Do you retain water whenever you increase salt in your diet? Then read on. Lots of people have problems with water retention, otherwise known as edema. There are many conditions that relate to this mechanism including excessive sweating, diminished function of the kidneys and bladder, nightmares, glaucoma, and gastritis.
The water retention is being caused buy an increase in osmotic pressure. When we have to much fluid in the eyes, and we can’t get out it is called glaucoma.
In a 2010 study of ICU patients, urea, also known as carbamide, was used to treat euvolemic hyponatremia and was found safe, inexpensive, and effective (1). Guyton’s textbook of medical physiology (7th ed) states that carbamide is a dieutric and improves the transfer of fluids through cellular walls.
Carbamide is used in the urea breath test to detect the presence of the bacterium H. pylori in the stomach and small intestine of humans, and is associated with peptic ulcers. The test detects the enzyme urease, produced by H. pylori, by a reaction that produces ammonia from urea. This increases the pH (reduces the acidity) of the stomach environment around the bacteria allowing it to multiple.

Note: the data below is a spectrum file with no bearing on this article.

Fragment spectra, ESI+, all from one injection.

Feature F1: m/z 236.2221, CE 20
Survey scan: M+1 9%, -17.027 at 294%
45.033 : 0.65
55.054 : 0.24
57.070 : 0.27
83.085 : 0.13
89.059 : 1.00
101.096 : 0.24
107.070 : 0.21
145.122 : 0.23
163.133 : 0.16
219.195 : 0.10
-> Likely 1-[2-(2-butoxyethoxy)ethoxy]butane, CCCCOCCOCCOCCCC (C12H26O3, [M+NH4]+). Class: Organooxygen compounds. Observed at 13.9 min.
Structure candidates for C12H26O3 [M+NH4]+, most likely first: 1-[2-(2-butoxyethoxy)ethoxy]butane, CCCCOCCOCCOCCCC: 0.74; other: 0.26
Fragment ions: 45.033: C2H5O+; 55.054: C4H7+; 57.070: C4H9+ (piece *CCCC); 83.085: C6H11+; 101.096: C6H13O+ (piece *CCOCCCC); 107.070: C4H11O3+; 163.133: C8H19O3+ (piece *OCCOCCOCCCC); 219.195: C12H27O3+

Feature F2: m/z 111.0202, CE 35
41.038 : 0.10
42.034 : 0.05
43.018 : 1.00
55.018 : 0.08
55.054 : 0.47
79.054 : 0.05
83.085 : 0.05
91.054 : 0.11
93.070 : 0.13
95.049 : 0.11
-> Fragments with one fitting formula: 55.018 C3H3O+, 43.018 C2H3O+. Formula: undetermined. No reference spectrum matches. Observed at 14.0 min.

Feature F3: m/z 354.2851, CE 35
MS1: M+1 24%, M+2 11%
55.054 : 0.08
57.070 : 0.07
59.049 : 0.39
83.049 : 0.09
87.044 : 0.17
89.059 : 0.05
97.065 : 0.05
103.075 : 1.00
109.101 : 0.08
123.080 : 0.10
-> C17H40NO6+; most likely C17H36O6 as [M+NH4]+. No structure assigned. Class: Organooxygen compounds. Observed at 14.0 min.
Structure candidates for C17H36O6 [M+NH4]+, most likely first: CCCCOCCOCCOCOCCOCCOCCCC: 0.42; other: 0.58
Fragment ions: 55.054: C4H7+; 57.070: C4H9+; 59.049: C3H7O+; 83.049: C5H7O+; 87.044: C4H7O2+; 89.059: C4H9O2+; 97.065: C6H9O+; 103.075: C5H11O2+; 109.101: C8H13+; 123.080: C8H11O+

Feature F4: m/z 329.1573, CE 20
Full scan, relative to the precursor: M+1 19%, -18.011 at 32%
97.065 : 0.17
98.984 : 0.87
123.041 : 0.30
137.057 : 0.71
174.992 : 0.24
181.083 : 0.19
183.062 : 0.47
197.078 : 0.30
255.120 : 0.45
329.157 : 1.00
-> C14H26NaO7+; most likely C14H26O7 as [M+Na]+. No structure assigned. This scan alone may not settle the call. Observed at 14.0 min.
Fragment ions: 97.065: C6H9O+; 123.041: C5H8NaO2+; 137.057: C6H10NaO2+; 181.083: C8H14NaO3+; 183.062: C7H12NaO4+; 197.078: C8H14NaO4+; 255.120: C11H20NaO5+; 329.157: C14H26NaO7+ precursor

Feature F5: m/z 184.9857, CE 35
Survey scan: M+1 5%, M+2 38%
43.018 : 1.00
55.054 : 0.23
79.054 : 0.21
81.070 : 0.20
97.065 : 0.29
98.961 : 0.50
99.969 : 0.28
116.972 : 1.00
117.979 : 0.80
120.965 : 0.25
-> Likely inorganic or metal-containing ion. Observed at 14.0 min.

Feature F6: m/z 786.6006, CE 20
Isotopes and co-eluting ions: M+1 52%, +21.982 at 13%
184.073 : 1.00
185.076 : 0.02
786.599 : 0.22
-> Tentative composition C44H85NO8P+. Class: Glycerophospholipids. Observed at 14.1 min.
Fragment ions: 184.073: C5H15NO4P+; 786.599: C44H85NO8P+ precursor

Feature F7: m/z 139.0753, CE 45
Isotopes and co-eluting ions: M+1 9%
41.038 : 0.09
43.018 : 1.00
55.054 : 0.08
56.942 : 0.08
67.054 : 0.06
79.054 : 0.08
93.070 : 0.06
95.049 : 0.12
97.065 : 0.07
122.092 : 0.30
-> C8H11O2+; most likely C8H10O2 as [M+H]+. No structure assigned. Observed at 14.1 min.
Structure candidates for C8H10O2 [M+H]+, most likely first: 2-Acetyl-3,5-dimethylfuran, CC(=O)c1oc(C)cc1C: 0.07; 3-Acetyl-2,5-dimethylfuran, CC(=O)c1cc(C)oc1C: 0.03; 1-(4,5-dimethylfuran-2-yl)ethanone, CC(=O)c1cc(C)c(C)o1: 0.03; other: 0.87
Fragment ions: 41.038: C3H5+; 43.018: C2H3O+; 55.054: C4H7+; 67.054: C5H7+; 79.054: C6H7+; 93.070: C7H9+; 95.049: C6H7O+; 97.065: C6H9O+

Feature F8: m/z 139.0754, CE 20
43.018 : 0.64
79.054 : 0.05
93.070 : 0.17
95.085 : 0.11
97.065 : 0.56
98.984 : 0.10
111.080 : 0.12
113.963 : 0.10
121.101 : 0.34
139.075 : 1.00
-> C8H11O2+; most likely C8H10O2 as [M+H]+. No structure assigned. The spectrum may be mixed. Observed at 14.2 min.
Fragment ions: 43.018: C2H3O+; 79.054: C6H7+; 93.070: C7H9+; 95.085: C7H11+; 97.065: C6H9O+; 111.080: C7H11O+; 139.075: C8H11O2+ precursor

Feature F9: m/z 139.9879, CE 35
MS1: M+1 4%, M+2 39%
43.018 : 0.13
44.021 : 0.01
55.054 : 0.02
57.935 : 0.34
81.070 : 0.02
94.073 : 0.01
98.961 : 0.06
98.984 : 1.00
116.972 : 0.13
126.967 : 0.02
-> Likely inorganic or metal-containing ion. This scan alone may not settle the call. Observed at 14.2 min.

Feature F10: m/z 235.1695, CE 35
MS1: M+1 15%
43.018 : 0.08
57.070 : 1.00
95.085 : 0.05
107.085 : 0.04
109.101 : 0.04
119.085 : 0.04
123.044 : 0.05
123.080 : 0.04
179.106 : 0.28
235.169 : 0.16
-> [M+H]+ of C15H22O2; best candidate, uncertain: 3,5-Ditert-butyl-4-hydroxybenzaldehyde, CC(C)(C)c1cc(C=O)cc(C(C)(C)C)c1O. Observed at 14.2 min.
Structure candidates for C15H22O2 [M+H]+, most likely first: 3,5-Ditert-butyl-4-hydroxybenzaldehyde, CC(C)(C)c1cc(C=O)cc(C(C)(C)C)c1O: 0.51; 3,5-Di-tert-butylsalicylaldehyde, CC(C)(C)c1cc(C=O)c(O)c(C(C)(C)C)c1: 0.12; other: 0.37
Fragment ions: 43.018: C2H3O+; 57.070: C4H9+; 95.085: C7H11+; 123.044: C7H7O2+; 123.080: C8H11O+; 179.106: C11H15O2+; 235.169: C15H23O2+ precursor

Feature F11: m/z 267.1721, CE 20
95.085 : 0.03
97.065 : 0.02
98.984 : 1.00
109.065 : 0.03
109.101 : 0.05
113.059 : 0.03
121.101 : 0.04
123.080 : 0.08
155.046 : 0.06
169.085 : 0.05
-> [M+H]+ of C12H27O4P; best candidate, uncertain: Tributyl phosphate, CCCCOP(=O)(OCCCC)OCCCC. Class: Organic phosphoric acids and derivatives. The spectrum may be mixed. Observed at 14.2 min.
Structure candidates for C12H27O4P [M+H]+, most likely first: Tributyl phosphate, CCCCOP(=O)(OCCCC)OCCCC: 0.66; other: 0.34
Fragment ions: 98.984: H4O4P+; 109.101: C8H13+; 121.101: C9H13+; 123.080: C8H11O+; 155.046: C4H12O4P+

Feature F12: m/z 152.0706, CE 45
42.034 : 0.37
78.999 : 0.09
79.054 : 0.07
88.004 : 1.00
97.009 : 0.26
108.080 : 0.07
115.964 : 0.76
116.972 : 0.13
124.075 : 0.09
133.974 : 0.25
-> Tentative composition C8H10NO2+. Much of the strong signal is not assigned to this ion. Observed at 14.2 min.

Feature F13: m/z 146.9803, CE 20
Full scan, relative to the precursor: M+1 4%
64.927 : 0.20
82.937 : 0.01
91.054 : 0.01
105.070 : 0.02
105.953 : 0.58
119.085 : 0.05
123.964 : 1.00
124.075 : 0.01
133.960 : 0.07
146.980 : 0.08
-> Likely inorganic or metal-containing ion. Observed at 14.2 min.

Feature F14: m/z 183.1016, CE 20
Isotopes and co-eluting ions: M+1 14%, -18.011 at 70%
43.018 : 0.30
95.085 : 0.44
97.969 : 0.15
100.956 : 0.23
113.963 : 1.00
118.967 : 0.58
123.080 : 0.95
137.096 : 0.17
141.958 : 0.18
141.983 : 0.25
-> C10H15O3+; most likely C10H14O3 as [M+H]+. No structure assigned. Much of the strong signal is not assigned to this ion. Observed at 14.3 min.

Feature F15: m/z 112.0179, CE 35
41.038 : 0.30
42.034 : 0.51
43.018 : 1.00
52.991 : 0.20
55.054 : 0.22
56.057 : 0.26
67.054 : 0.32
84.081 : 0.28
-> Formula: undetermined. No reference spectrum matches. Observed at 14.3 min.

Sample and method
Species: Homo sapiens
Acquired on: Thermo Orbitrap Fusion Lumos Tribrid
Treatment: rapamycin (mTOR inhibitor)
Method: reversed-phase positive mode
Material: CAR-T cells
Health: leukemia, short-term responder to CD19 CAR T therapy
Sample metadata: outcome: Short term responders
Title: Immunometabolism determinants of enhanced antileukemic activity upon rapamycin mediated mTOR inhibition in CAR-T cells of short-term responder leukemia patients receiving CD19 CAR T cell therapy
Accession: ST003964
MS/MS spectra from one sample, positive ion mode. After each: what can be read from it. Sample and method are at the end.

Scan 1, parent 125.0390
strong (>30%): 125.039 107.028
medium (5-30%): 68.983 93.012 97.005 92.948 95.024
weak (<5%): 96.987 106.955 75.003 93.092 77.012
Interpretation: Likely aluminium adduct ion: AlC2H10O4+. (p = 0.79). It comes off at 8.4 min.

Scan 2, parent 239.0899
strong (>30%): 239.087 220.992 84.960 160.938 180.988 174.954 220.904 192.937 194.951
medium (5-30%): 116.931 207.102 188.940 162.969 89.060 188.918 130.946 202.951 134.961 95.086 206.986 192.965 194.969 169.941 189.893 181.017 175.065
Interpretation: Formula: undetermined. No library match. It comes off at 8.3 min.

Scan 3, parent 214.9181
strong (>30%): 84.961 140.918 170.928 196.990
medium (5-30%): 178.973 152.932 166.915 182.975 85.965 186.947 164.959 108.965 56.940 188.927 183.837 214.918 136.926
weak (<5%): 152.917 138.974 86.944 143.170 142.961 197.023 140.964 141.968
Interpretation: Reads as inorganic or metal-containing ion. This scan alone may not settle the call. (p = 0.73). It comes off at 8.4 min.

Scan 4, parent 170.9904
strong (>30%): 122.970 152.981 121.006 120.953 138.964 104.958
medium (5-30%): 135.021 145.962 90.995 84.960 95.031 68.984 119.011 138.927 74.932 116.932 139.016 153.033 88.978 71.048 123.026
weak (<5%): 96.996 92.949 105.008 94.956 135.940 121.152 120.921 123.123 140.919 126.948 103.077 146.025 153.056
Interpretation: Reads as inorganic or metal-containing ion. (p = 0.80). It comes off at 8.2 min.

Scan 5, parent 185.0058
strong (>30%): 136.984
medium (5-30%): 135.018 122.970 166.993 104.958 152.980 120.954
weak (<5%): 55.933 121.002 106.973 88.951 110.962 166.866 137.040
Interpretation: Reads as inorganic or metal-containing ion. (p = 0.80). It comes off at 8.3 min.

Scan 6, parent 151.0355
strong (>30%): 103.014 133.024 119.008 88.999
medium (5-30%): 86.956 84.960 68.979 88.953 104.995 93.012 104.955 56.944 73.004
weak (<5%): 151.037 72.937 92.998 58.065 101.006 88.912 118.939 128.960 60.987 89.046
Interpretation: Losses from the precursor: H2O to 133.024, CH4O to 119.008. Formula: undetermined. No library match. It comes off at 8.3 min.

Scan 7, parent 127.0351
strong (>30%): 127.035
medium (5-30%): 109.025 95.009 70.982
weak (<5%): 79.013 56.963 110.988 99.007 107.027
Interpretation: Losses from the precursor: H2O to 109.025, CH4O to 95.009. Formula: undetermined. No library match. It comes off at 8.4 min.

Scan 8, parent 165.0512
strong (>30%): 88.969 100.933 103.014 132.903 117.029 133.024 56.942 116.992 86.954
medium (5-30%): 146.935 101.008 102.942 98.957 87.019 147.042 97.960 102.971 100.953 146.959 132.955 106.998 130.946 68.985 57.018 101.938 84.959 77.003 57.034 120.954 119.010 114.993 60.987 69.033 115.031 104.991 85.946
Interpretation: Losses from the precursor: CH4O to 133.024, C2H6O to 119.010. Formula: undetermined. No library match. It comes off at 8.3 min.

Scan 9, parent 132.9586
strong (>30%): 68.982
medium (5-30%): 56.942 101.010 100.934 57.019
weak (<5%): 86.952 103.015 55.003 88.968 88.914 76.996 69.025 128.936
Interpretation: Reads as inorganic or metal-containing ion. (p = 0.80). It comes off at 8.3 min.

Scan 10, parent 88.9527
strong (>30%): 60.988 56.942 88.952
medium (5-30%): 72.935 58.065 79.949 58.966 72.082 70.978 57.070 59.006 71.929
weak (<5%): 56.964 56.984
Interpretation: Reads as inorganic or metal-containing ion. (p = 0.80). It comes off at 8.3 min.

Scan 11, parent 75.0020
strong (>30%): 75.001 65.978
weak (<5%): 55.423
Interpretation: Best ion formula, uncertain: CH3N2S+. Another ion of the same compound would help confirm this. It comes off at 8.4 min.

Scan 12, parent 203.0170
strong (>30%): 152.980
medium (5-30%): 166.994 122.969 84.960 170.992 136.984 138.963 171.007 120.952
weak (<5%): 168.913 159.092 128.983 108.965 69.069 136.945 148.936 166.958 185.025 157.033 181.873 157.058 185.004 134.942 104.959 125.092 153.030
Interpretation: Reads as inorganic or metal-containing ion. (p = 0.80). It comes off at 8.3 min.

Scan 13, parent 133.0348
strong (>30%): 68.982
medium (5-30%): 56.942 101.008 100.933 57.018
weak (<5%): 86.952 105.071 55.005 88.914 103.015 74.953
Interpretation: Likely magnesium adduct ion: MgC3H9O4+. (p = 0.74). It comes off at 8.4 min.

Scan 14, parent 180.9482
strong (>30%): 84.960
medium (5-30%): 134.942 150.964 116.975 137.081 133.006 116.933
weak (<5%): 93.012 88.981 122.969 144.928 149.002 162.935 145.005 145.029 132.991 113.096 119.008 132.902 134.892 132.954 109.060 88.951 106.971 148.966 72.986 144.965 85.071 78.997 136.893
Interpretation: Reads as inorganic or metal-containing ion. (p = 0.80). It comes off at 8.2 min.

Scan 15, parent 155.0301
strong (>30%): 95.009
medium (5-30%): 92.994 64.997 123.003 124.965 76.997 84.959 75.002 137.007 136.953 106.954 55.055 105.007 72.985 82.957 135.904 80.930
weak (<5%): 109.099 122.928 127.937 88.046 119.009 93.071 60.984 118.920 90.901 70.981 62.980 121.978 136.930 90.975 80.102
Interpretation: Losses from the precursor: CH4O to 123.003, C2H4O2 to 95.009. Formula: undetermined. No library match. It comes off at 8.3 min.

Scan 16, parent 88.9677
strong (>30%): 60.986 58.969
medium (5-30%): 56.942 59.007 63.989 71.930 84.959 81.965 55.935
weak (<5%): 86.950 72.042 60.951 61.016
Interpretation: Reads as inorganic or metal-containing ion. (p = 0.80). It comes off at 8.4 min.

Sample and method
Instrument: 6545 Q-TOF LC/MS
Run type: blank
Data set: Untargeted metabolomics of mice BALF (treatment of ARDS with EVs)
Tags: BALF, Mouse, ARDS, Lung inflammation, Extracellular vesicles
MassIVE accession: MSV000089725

The FDA outlaws selling carbamide saying that it is inert even though it was studied in 2010 and used successfully in treating patients in the ICU! So what Standard Process did to get around this is take carbamide and mix it with Vitamin C and Vitamin A, and sell the product as a primary a Vitamin A/C mix. However the product is 90% carbamide. This makes it more complex and a bit more expensive but at least it is available. This is a great product for anyone who starts retaining water when they increase their salt intake.
If you buy this product make sure to keep the container sealed very tightly because it absorbs moisture.
A/C CARBAMIDE CAPSULES: 2-4 a day with a full glass of water, available in 90 capsules (#0625) or 270 capsules (#0635)
1. Decaux G, Andres C, Gankam Kengne F, Soupart A (14 October 2010). "Treatment of euvolemic hyponatremia in the intensive care unit by urea" (PDF). Critical Care. 14 (5): R184. doi:10.1186/cc9292. PMC 3219290. PMID 20946646.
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